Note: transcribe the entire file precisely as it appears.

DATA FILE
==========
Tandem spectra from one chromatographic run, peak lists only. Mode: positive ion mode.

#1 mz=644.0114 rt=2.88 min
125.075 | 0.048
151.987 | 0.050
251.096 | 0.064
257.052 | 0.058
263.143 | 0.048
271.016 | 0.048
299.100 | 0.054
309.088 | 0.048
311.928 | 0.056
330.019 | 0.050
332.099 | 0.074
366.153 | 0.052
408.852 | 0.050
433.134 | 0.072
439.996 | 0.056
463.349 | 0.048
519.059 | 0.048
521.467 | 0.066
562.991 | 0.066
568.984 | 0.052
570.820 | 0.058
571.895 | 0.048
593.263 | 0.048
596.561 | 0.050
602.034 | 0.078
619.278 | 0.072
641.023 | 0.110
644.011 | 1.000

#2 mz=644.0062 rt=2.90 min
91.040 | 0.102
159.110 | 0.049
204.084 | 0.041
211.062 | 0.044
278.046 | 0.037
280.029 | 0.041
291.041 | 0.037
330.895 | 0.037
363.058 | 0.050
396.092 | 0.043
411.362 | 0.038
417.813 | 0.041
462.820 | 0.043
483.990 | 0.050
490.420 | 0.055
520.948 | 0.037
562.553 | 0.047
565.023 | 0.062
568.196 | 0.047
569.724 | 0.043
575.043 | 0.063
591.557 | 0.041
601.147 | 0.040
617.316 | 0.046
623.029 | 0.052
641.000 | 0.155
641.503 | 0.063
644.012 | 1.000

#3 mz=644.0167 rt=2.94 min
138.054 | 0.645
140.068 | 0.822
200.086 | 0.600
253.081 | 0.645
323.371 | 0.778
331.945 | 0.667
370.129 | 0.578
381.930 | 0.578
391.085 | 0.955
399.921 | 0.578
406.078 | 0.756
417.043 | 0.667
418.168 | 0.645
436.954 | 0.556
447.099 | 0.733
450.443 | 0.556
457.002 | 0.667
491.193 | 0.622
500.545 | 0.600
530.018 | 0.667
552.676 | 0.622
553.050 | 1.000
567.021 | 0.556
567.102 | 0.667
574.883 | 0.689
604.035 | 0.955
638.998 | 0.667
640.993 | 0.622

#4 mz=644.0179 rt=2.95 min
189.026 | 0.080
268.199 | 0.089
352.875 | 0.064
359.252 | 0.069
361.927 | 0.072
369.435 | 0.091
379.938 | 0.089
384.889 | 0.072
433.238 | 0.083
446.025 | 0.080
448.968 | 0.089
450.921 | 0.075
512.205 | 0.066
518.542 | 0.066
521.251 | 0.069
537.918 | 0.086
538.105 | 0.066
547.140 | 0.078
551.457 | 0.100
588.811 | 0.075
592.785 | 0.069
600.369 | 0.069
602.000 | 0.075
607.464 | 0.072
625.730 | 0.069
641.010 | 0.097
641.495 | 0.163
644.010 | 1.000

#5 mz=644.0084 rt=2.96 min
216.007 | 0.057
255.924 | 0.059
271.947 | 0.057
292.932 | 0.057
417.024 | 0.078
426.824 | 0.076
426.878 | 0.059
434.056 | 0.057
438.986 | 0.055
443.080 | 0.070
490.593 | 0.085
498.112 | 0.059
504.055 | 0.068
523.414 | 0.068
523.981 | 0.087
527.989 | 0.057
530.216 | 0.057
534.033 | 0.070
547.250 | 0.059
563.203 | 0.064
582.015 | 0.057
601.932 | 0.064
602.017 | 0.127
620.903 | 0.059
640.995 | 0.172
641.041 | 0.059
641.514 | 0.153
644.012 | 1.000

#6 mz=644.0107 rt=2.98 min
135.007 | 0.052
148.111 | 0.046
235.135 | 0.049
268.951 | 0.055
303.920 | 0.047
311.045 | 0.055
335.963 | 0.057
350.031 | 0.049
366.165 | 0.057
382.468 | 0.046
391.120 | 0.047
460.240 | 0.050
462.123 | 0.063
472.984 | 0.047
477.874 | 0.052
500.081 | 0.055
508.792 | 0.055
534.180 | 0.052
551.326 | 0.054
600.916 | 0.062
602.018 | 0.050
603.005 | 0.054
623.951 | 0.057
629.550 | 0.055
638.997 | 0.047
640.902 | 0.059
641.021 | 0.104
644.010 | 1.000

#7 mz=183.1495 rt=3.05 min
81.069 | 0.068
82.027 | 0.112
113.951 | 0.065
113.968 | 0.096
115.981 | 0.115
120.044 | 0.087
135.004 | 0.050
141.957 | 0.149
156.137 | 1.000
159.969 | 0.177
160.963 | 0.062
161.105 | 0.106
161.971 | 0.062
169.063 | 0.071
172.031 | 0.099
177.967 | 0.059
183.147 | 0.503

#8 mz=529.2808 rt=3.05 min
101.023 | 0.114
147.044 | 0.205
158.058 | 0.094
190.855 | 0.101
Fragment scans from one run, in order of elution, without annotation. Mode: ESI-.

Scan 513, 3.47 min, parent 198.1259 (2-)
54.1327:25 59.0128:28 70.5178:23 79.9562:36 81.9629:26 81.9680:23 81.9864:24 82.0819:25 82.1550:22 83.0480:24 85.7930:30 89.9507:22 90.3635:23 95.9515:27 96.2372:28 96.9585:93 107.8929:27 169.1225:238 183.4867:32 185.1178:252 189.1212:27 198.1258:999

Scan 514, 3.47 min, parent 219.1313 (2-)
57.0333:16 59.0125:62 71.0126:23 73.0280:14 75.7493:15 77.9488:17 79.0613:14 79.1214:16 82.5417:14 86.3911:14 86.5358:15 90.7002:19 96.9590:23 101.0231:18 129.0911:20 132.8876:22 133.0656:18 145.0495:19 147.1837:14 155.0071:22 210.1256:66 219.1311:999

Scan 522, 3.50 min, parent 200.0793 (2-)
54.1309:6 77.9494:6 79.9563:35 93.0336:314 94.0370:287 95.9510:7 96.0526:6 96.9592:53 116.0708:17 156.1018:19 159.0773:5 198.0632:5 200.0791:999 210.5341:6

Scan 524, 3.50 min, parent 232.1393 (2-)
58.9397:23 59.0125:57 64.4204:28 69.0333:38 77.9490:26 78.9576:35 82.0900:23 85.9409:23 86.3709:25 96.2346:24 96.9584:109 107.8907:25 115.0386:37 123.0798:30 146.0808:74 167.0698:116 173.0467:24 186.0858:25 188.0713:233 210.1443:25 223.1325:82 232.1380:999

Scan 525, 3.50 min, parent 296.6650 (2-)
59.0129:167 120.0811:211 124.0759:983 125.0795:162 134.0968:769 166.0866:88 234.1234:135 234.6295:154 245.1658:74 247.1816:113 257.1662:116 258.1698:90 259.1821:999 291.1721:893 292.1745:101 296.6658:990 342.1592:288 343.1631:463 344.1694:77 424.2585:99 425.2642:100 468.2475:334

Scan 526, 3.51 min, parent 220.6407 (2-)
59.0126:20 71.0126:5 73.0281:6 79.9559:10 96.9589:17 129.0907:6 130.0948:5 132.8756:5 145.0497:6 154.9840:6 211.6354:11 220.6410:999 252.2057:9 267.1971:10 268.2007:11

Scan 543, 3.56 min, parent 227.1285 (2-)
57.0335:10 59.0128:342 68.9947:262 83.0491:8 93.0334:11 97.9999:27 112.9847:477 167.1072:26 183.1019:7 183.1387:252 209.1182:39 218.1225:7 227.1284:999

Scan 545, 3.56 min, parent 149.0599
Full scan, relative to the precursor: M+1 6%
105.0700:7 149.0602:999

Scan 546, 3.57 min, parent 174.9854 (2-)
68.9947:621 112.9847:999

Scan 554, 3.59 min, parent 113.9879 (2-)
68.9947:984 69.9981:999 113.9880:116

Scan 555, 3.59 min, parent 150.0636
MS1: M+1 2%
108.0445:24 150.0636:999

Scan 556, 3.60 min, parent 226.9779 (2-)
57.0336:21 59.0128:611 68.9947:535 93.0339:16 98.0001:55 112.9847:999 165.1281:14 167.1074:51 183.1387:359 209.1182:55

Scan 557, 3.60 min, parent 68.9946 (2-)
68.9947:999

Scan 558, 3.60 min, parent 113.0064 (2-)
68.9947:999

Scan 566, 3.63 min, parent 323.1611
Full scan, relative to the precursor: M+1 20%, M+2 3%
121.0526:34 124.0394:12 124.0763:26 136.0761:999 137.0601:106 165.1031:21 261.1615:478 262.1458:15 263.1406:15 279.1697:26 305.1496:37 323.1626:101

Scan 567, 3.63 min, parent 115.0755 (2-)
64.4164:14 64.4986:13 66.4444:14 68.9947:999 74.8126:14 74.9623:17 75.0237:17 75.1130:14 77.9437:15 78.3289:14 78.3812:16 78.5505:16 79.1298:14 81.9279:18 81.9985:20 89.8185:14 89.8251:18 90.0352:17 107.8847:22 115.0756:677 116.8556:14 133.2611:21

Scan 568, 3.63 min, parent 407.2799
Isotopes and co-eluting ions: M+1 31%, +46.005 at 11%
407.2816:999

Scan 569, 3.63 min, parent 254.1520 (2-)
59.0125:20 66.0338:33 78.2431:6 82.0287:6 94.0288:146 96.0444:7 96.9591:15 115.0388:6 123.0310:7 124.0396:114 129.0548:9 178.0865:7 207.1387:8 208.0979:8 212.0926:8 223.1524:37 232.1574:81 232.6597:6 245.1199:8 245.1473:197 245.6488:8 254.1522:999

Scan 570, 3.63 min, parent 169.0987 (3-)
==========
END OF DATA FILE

Tandem spectra from one chromatographic run, peak lists only. Mode: positive ion mode.

#1 mz=644.0114 rt=2.88 min
125.075 | 0.048
151.987 | 0.050
251.096 | 0.064
257.052 | 0.058
263.143 | 0.048
271.016 | 0.048
299.100 | 0.054
309.088 | 0.048
311.928 | 0.056
330.019 | 0.050
332.099 | 0.074
366.153 | 0.052
408.852 | 0.050
433.134 | 0.072
439.996 | 0.056
463.349 | 0.048
519.059 | 0.048
521.467 | 0.066
562.991 | 0.066
568.984 | 0.052
570.820 | 0.058
571.895 | 0.048
593.263 | 0.048
596.561 | 0.050
602.034 | 0.078
619.278 | 0.072
641.023 | 0.110
644.011 | 1.000

#2 mz=644.0062 rt=2.90 min
91.040 | 0.102
159.110 | 0.049
204.084 | 0.041
211.062 | 0.044
278.046 | 0.037
280.029 | 0.041
291.041 | 0.037
330.895 | 0.037
363.058 | 0.050
396.092 | 0.043
411.362 | 0.038
417.813 | 0.041
462.820 | 0.043
483.990 | 0.050
490.420 | 0.055
520.948 | 0.037
562.553 | 0.047
565.023 | 0.062
568.196 | 0.047
569.724 | 0.043
575.043 | 0.063
591.557 | 0.041
601.147 | 0.040
617.316 | 0.046
623.029 | 0.052
641.000 | 0.155
641.503 | 0.063
644.012 | 1.000

#3 mz=644.0167 rt=2.94 min
138.054 | 0.645
140.068 | 0.822
200.086 | 0.600
253.081 | 0.645
323.371 | 0.778
331.945 | 0.667
370.129 | 0.578
381.930 | 0.578
391.085 | 0.955
399.921 | 0.578
406.078 | 0.756
417.043 | 0.667
418.168 | 0.645
436.954 | 0.556
447.099 | 0.733
450.443 | 0.556
457.002 | 0.667
491.193 | 0.622
500.545 | 0.600
530.018 | 0.667
552.676 | 0.622
553.050 | 1.000
567.021 | 0.556
567.102 | 0.667
574.883 | 0.689
604.035 | 0.955
638.998 | 0.667
640.993 | 0.622

#4 mz=644.0179 rt=2.95 min
189.026 | 0.080
268.199 | 0.089
352.875 | 0.064
359.252 | 0.069
361.927 | 0.072
369.435 | 0.091
379.938 | 0.089
384.889 | 0.072
433.238 | 0.083
446.025 | 0.080
448.968 | 0.089
450.921 | 0.075
512.205 | 0.066
518.542 | 0.066
521.251 | 0.069
537.918 | 0.086
538.105 | 0.066
547.140 | 0.078
551.457 | 0.100
588.811 | 0.075
592.785 | 0.069
600.369 | 0.069
602.000 | 0.075
607.464 | 0.072
625.730 | 0.069
641.010 | 0.097
641.495 | 0.163
644.010 | 1.000

#5 mz=644.0084 rt=2.96 min
216.007 | 0.057
255.924 | 0.059
271.947 | 0.057
292.932 | 0.057
417.024 | 0.078
426.824 | 0.076
426.878 | 0.059
434.056 | 0.057
438.986 | 0.055
443.080 | 0.070
490.593 | 0.085
498.112 | 0.059
504.055 | 0.068
523.414 | 0.068
523.981 | 0.087
527.989 | 0.057
530.216 | 0.057
534.033 | 0.070
547.250 | 0.059
563.203 | 0.064
582.015 | 0.057
601.932 | 0.064
602.017 | 0.127
620.903 | 0.059
640.995 | 0.172
641.041 | 0.059
641.514 | 0.153
644.012 | 1.000

#6 mz=644.0107 rt=2.98 min
135.007 | 0.052
148.111 | 0.046
235.135 | 0.049
268.951 | 0.055
303.920 | 0.047
311.045 | 0.055
335.963 | 0.057
350.031 | 0.049
366.165 | 0.057
382.468 | 0.046
391.120 | 0.047
460.240 | 0.050
462.123 | 0.063
472.984 | 0.047
477.874 | 0.052
500.081 | 0.055
508.792 | 0.055
534.180 | 0.052
551.326 | 0.054
600.916 | 0.062
602.018 | 0.050
603.005 | 0.054
623.951 | 0.057
629.550 | 0.055
638.997 | 0.047
640.902 | 0.059
641.021 | 0.104
644.010 | 1.000

#7 mz=183.1495 rt=3.05 min
81.069 | 0.068
82.027 | 0.112
113.951 | 0.065
113.968 | 0.096
115.981 | 0.115
120.044 | 0.087
135.004 | 0.050
141.957 | 0.149
156.137 | 1.000
159.969 | 0.177
160.963 | 0.062
161.105 | 0.106
161.971 | 0.062
169.063 | 0.071
172.031 | 0.099
177.967 | 0.059
183.147 | 0.503

#8 mz=529.2808 rt=3.05 min
101.023 | 0.114
147.044 | 0.205
158.058 | 0.094
190.855 | 0.101
Fragment scans from one run, in order of elution, without annotation. Mode: ESI-.

Scan 513, 3.47 min, parent 198.1259 (2-)
54.1327:25 59.0128:28 70.5178:23 79.9562:36 81.9629:26 81.9680:23 81.9864:24 82.0819:25 82.1550:22 83.0480:24 85.7930:30 89.9507:22 90.3635:23 95.9515:27 96.2372:28 96.9585:93 107.8929:27 169.1225:238 183.4867:32 185.1178:252 189.1212:27 198.1258:999

Scan 514, 3.47 min, parent 219.1313 (2-)
57.0333:16 59.0125:62 71.0126:23 73.0280:14 75.7493:15 77.9488:17 79.0613:14 79.1214:16 82.5417:14 86.3911:14 86.5358:15 90.7002:19 96.9590:23 101.0231:18 129.0911:20 132.8876:22 133.0656:18 145.0495:19 147.1837:14 155.0071:22 210.1256:66 219.1311:999

Scan 522, 3.50 min, parent 200.0793 (2-)
54.1309:6 77.9494:6 79.9563:35 93.0336:314 94.0370:287 95.9510:7 96.0526:6 96.9592:53 116.0708:17 156.1018:19 159.0773:5 198.0632:5 200.0791:999 210.5341:6

Scan 524, 3.50 min, parent 232.1393 (2-)
58.9397:23 59.0125:57 64.4204:28 69.0333:38 77.9490:26 78.9576:35 82.0900:23 85.9409:23 86.3709:25 96.2346:24 96.9584:109 107.8907:25 115.0386:37 123.0798:30 146.0808:74 167.0698:116 173.0467:24 186.0858:25 188.0713:233 210.1443:25 223.1325:82 232.1380:999

Scan 525, 3.50 min, parent 296.6650 (2-)
59.0129:167 120.0811:211 124.0759:983 125.0795:162 134.0968:769 166.0866:88 234.1234:135 234.6295:154 245.1658:74 247.1816:113 257.1662:116 258.1698:90 259.1821:999 291.1721:893 292.1745:101 296.6658:990 342.1592:288 343.1631:463 344.1694:77 424.2585:99 425.2642:100 468.2475:334

Scan 526, 3.51 min, parent 220.6407 (2-)
59.0126:20 71.0126:5 73.0281:6 79.9559:10 96.9589:17 129.0907:6 130.0948:5 132.8756:5 145.0497:6 154.9840:6 211.6354:11 220.6410:999 252.2057:9 267.1971:10 268.2007:11

Scan 543, 3.56 min, parent 227.1285 (2-)
57.0335:10 59.0128:342 68.9947:262 83.0491:8 93.0334:11 97.9999:27 112.9847:477 167.1072:26 183.1019:7 183.1387:252 209.1182:39 218.1225:7 227.1284:999

Scan 545, 3.56 min, parent 149.0599
Full scan, relative to the precursor: M+1 6%
105.0700:7 149.0602:999

Scan 546, 3.57 min, parent 174.9854 (2-)
68.9947:621 112.9847:999

Scan 554, 3.59 min, parent 113.9879 (2-)
68.9947:984 69.9981:999 113.9880:116

Scan 555, 3.59 min, parent 150.0636
MS1: M+1 2%
108.0445:24 150.0636:999

Scan 556, 3.60 min, parent 226.9779 (2-)
57.0336:21 59.0128:611 68.9947:535 93.0339:16 98.0001:55 112.9847:999 165.1281:14 167.1074:51 183.1387:359 209.1182:55

Scan 557, 3.60 min, parent 68.9946 (2-)
68.9947:999

Scan 558, 3.60 min, parent 113.0064 (2-)
68.9947:999

Scan 566, 3.63 min, parent 323.1611
Full scan, relative to the precursor: M+1 20%, M+2 3%
121.0526:34 124.0394:12 124.0763:26 136.0761:999 137.0601:106 165.1031:21 261.1615:478 262.1458:15 263.1406:15 279.1697:26 305.1496:37 323.1626:101

Scan 567, 3.63 min, parent 115.0755 (2-)
64.4164:14 64.4986:13 66.4444:14 68.9947:999 74.8126:14 74.9623:17 75.0237:17 75.1130:14 77.9437:15 78.3289:14 78.3812:16 78.5505:16 79.1298:14 81.9279:18 81.9985:20 89.8185:14 89.8251:18 90.0352:17 107.8847:22 115.0756:677 116.8556:14 133.2611:21

Scan 568, 3.63 min, parent 407.2799
Isotopes and co-eluting ions: M+1 31%, +46.005 at 11%
407.2816:999

Scan 569, 3.63 min, parent 254.1520 (2-)
59.0125:20 66.0338:33 78.2431:6 82.0287:6 94.0288:146 96.0444:7 96.9591:15 115.0388:6 123.0310:7 124.0396:114 129.0548:9 178.0865:7 207.1387:8 208.0979:8 212.0926:8 223.1524:37 232.1574:81 232.6597:6 245.1199:8 245.1473:197 245.6488:8 254.1522:999

Scan 570, 3.63 min, parent 169.0987 (3-)